Ward meetings are a great idea, but are they serving their purpose?
Is the average citizen engaged or even represented if they are not present at these types of meetings?
Should council dedicate so many resources and so much time into such a format, if they are poorly attended, and often only by the same few people? The 'same few' are to be admired for their tenacity, but I worry the input of the few might be considered representative of the views of the 'rest of us'.
The problem is that the 'rest of us' make little attempt to provide feedback, input or participate. Why is that? Are we happy with the services and priorities that council identify and deliver? Maybe, otherwise wouldn't we make a greater attempt to put our ideas forward?
Difficulties in engaging might have to do with a lack of creating value in the process to the community. Have you ever been part of something that made a positive change to the situation or circumstance around you? Did you remember the feel-good vibe during and after?
It feels good to be part of a solution, even if your only job was bringing it the right person's attention. Just walking by or leaving it to someone else sends a what-you-permit-you-promote message, and achieves very little. We shouldn't leave our opportunities of being part of the solution to someone else.
So how do you create value in the process? Make it fun for a start.
In my experience no one ever volunteered, turned up or chose to ditch an episode of their favourite HBO TV series for something that wasn't at least fun.
Yes, everyone's version of fun is different, but I believe council and our elected representatives need to put their mind to it, to make the meetings engaging.
Sitting everyone down class-room style in (freezing cold or too hot) halls, centres or hubs while we are talked to is not many people's idea of fun. Why not walk to a place of interest/relevance, bring something for others to touch, feel, experience or share?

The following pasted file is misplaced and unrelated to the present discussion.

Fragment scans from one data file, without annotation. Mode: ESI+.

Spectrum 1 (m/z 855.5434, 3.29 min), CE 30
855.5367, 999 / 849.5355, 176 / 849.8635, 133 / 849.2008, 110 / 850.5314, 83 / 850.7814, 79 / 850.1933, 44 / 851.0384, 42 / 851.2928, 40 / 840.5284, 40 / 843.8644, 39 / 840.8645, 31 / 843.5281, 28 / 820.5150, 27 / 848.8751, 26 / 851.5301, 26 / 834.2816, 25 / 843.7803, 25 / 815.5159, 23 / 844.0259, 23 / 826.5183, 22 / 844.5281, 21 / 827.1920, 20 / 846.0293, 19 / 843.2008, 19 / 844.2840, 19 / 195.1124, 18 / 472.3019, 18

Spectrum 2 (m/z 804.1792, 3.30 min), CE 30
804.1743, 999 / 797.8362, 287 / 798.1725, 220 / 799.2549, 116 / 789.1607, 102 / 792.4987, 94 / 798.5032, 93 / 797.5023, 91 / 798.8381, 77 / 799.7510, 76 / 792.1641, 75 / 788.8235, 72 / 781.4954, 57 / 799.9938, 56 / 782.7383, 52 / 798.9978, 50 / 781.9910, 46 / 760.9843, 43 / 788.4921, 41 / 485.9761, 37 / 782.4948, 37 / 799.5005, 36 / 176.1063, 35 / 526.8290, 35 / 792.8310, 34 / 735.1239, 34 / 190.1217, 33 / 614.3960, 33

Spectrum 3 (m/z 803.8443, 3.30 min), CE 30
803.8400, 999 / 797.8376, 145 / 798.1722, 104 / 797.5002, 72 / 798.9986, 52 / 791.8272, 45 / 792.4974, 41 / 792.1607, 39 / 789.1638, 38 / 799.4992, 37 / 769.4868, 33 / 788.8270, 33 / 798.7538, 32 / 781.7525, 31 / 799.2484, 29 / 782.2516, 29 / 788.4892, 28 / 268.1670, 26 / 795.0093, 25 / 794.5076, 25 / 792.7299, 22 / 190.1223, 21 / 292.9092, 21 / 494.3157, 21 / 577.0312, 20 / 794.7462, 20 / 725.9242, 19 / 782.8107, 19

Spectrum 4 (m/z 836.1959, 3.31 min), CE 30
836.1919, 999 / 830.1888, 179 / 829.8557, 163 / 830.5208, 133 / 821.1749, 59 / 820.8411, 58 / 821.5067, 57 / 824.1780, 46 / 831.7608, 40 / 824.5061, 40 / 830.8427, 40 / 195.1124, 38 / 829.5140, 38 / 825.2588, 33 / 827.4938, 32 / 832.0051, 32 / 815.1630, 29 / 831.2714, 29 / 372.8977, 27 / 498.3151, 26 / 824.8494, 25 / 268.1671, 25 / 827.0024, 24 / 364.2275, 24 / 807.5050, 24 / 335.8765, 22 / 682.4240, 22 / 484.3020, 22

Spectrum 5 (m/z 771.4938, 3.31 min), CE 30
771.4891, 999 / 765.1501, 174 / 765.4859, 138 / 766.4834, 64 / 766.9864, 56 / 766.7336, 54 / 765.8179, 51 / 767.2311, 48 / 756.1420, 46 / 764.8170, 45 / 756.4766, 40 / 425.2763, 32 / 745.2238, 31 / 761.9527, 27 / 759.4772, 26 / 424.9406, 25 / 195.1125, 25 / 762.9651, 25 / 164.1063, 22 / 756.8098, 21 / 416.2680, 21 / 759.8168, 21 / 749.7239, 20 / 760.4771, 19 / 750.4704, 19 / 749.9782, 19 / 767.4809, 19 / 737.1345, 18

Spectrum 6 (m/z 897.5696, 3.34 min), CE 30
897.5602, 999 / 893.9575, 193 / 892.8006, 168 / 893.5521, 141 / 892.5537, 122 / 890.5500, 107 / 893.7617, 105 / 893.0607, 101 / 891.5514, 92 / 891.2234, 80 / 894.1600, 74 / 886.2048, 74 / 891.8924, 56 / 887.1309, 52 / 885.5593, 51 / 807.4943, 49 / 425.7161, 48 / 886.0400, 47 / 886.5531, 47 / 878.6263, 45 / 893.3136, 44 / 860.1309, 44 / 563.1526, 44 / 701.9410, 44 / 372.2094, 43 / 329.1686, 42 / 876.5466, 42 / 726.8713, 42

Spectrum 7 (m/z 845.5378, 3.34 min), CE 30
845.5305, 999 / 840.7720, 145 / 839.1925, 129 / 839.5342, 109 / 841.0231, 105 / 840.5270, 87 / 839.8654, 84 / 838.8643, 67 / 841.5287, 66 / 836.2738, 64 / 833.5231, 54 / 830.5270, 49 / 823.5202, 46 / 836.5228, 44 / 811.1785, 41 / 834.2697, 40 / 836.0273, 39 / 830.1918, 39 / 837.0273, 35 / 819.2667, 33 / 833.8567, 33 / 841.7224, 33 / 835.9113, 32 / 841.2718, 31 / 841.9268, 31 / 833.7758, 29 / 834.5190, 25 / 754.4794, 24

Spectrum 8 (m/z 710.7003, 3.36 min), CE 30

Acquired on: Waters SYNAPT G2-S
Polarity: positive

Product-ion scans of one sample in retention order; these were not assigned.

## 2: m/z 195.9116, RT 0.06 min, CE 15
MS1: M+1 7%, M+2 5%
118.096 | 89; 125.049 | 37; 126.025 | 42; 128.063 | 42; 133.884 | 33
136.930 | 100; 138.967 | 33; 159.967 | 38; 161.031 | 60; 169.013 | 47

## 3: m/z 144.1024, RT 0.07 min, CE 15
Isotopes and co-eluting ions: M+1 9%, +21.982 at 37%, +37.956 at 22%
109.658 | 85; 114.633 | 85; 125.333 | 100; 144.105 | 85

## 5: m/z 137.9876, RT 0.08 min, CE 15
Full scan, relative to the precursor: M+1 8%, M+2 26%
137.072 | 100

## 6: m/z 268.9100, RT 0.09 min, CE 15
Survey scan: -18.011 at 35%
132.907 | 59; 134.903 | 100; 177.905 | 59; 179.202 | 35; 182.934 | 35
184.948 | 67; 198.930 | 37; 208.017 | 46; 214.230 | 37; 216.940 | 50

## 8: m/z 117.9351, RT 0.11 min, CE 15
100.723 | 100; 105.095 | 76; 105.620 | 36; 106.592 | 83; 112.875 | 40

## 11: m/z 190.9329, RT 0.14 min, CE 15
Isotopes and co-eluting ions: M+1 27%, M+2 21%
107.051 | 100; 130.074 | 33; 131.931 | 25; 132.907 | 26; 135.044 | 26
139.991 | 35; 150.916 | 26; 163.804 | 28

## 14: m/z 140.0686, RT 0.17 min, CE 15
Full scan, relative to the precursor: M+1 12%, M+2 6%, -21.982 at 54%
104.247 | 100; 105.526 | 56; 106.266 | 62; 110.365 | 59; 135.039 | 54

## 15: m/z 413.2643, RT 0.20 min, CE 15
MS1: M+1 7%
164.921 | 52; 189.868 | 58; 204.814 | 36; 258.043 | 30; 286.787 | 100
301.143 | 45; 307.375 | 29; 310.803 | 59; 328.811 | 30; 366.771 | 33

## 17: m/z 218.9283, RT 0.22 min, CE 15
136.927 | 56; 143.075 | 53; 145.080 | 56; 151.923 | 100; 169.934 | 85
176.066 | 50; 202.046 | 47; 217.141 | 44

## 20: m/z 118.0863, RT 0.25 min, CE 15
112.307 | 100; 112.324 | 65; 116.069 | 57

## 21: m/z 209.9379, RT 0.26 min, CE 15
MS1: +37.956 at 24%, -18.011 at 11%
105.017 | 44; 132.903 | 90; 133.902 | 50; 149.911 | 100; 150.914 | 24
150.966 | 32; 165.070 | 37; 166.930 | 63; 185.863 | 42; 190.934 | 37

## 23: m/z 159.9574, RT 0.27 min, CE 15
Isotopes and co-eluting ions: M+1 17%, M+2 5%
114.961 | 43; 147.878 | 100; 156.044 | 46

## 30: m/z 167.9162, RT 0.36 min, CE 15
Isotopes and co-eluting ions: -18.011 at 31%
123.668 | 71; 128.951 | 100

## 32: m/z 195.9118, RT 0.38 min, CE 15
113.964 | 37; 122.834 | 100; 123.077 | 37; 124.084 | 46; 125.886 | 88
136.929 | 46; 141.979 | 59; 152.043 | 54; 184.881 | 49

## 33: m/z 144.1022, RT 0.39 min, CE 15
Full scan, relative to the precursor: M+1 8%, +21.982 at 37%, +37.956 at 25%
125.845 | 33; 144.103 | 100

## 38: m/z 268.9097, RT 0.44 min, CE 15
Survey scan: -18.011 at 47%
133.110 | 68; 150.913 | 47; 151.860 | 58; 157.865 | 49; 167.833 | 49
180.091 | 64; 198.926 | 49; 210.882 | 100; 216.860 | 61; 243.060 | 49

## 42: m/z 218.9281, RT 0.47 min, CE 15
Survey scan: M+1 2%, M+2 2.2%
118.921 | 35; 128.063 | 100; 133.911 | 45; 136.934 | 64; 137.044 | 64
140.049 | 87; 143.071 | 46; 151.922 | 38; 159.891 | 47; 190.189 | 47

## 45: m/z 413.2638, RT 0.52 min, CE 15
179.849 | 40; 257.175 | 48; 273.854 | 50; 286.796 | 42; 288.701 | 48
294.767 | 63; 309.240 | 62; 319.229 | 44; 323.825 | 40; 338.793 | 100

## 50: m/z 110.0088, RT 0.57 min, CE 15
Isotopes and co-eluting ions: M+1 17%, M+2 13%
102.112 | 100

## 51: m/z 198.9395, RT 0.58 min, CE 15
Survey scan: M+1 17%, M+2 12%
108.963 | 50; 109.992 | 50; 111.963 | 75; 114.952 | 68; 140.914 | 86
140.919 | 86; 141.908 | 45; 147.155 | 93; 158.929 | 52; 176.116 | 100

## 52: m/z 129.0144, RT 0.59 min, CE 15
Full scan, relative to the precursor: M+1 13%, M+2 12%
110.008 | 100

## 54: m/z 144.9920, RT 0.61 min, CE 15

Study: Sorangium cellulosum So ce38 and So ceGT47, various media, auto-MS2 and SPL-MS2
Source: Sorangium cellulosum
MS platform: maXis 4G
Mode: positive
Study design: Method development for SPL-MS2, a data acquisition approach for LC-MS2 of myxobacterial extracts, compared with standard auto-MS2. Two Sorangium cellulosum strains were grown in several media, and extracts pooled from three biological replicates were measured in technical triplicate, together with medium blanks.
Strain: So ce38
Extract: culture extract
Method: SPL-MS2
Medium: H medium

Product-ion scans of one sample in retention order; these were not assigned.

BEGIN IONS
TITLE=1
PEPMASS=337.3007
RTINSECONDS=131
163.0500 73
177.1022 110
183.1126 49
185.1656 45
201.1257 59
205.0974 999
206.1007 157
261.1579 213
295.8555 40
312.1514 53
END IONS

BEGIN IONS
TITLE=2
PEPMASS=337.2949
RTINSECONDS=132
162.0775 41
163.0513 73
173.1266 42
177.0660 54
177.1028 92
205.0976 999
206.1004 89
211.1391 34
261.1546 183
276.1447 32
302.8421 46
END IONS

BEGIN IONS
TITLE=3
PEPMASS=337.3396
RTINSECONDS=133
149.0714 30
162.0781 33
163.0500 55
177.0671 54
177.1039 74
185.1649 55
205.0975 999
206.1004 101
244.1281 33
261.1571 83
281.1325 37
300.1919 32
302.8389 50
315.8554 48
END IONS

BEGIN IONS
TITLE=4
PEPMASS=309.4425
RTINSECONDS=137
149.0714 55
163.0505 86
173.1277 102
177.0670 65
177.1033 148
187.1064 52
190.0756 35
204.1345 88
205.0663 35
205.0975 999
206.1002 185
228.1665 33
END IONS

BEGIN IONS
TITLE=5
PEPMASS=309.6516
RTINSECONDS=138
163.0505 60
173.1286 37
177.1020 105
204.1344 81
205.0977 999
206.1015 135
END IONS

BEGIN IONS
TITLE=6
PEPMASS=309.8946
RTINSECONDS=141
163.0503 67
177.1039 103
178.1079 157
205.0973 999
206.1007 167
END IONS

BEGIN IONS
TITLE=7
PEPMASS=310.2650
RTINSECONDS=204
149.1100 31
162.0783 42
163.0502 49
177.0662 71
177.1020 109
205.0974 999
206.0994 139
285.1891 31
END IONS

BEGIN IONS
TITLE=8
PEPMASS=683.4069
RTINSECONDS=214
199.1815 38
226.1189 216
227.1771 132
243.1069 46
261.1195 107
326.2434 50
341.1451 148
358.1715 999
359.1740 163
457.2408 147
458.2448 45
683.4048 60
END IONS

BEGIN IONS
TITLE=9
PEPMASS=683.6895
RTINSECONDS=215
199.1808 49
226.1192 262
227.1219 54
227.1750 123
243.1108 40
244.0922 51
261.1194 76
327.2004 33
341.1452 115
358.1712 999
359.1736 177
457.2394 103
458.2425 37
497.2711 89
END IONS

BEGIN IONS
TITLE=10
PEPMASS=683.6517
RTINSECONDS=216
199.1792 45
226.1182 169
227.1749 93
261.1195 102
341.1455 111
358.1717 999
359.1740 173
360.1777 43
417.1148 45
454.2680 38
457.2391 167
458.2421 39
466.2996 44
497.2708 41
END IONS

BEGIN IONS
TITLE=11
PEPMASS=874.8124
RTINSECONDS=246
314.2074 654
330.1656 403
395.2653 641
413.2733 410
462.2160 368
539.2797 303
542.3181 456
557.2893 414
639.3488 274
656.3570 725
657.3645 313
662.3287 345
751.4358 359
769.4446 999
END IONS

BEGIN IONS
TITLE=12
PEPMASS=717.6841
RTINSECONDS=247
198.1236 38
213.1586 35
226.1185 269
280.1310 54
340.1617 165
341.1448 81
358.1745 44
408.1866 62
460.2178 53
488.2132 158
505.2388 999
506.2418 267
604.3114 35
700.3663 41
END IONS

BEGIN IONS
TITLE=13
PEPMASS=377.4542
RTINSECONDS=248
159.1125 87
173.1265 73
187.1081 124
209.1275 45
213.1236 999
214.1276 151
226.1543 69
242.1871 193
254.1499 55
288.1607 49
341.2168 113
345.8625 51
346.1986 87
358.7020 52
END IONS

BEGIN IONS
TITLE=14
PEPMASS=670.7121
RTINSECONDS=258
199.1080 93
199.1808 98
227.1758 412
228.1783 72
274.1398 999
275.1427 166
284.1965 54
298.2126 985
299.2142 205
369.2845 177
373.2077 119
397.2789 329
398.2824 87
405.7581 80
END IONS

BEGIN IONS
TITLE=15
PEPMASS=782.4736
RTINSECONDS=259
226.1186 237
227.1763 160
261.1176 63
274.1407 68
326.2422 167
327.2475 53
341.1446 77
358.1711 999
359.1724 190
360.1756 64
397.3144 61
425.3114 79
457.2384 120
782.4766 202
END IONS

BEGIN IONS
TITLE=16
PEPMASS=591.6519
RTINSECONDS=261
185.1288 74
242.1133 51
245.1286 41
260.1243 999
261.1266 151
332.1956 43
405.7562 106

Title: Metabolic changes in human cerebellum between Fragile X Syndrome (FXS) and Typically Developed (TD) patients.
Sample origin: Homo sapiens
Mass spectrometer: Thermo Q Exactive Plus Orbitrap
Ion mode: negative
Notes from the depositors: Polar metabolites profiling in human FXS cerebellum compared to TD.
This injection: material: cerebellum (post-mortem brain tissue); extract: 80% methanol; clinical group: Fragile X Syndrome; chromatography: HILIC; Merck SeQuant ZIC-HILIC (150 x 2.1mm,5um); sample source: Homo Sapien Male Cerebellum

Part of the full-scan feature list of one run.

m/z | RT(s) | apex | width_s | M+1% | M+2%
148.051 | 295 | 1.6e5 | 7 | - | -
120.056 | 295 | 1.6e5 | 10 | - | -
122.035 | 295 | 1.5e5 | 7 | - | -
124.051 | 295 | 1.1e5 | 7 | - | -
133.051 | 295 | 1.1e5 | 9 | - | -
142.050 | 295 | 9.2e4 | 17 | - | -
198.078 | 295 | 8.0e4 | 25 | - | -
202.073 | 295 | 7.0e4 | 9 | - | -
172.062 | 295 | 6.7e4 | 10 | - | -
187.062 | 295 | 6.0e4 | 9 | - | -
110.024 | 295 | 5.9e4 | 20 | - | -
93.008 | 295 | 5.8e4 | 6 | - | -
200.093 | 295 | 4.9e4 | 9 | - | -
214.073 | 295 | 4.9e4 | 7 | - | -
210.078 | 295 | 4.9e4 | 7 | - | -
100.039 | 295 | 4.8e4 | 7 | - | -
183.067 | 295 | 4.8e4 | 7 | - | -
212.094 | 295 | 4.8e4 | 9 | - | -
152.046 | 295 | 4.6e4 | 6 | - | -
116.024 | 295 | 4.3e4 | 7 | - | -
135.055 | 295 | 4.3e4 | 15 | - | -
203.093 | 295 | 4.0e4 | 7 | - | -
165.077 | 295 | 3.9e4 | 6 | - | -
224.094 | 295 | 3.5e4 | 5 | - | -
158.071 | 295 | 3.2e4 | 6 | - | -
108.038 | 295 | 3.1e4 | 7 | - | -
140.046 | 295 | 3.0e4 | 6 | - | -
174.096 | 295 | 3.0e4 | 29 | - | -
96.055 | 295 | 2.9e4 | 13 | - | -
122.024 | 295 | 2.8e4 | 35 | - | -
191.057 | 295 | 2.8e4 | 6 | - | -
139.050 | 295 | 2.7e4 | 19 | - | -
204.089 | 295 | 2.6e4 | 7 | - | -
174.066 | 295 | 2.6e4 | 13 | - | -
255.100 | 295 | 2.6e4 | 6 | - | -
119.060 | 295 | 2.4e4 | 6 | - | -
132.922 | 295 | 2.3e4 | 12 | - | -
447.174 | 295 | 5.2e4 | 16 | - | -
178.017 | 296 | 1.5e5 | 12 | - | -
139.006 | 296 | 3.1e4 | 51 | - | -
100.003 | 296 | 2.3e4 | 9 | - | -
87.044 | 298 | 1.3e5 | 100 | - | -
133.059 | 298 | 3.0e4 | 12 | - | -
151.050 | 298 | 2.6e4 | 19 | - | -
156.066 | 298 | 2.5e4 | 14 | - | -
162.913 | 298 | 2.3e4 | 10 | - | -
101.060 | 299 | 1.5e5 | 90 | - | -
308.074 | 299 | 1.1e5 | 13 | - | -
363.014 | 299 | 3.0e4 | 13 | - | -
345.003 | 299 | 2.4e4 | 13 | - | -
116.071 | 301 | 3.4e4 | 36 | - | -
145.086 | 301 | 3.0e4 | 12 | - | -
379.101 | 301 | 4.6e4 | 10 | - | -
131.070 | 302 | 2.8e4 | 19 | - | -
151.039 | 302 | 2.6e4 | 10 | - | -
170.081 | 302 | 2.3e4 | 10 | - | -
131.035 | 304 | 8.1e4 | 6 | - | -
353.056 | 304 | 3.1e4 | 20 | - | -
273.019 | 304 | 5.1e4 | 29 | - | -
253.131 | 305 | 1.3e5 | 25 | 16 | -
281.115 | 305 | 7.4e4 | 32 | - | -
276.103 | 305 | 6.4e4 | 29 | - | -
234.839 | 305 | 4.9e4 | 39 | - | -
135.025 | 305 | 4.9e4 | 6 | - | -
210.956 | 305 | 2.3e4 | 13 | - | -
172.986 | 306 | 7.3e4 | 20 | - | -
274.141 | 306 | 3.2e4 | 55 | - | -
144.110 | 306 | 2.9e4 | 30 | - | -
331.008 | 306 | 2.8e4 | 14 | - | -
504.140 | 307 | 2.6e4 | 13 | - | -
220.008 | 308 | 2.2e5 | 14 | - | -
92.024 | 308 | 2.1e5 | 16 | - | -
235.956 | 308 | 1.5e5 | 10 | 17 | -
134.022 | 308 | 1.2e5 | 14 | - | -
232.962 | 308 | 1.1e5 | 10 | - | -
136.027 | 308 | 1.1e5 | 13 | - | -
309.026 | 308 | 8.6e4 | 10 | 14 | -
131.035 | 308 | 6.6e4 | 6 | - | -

Wouldn't that bring the consultative experience alive? To sit around a table, rather than in rows? Ask the attendees to select an option, construct something, play a game, vote, draw or tell a story?
Most importantly is that we strive to engage differently, offer different experiences and opportunities and attract a greater variety of everyday citizens. The everyday citizens who traditionally might not participate need to be engaged, and with some creativity I know we can build their desire to be part of the solution.
This is why I think citizen juries are a good start. The organisation running the first citizen's jury in the City of Greater Bendigo, New Democracy, describes the jury as a method of engagement which:
I like how New Democracy describes that "Council know what the impassioned and motivated advocates feel is right for the community, because they hear it often. The jury is designed to inform councillors of the informed views of people who are much less likely to ever engage with council'. They then summarise "our elected tend to hear from insisted voices, the jury method adds structure to make room for some invited voices".
This is a good way to get people started in engagement, and what this city needs more than ever is more people being heard.
If you are excited about the future of community engagement, vote to #GetAWriggleOnCouncil in the Eppalock ward.
COMMUNITY. INTEGRITY. ACTION.
Yvonne Wrigglesworth is a Councillor in the Eppalock Ward, City of Greater Bendigo Council.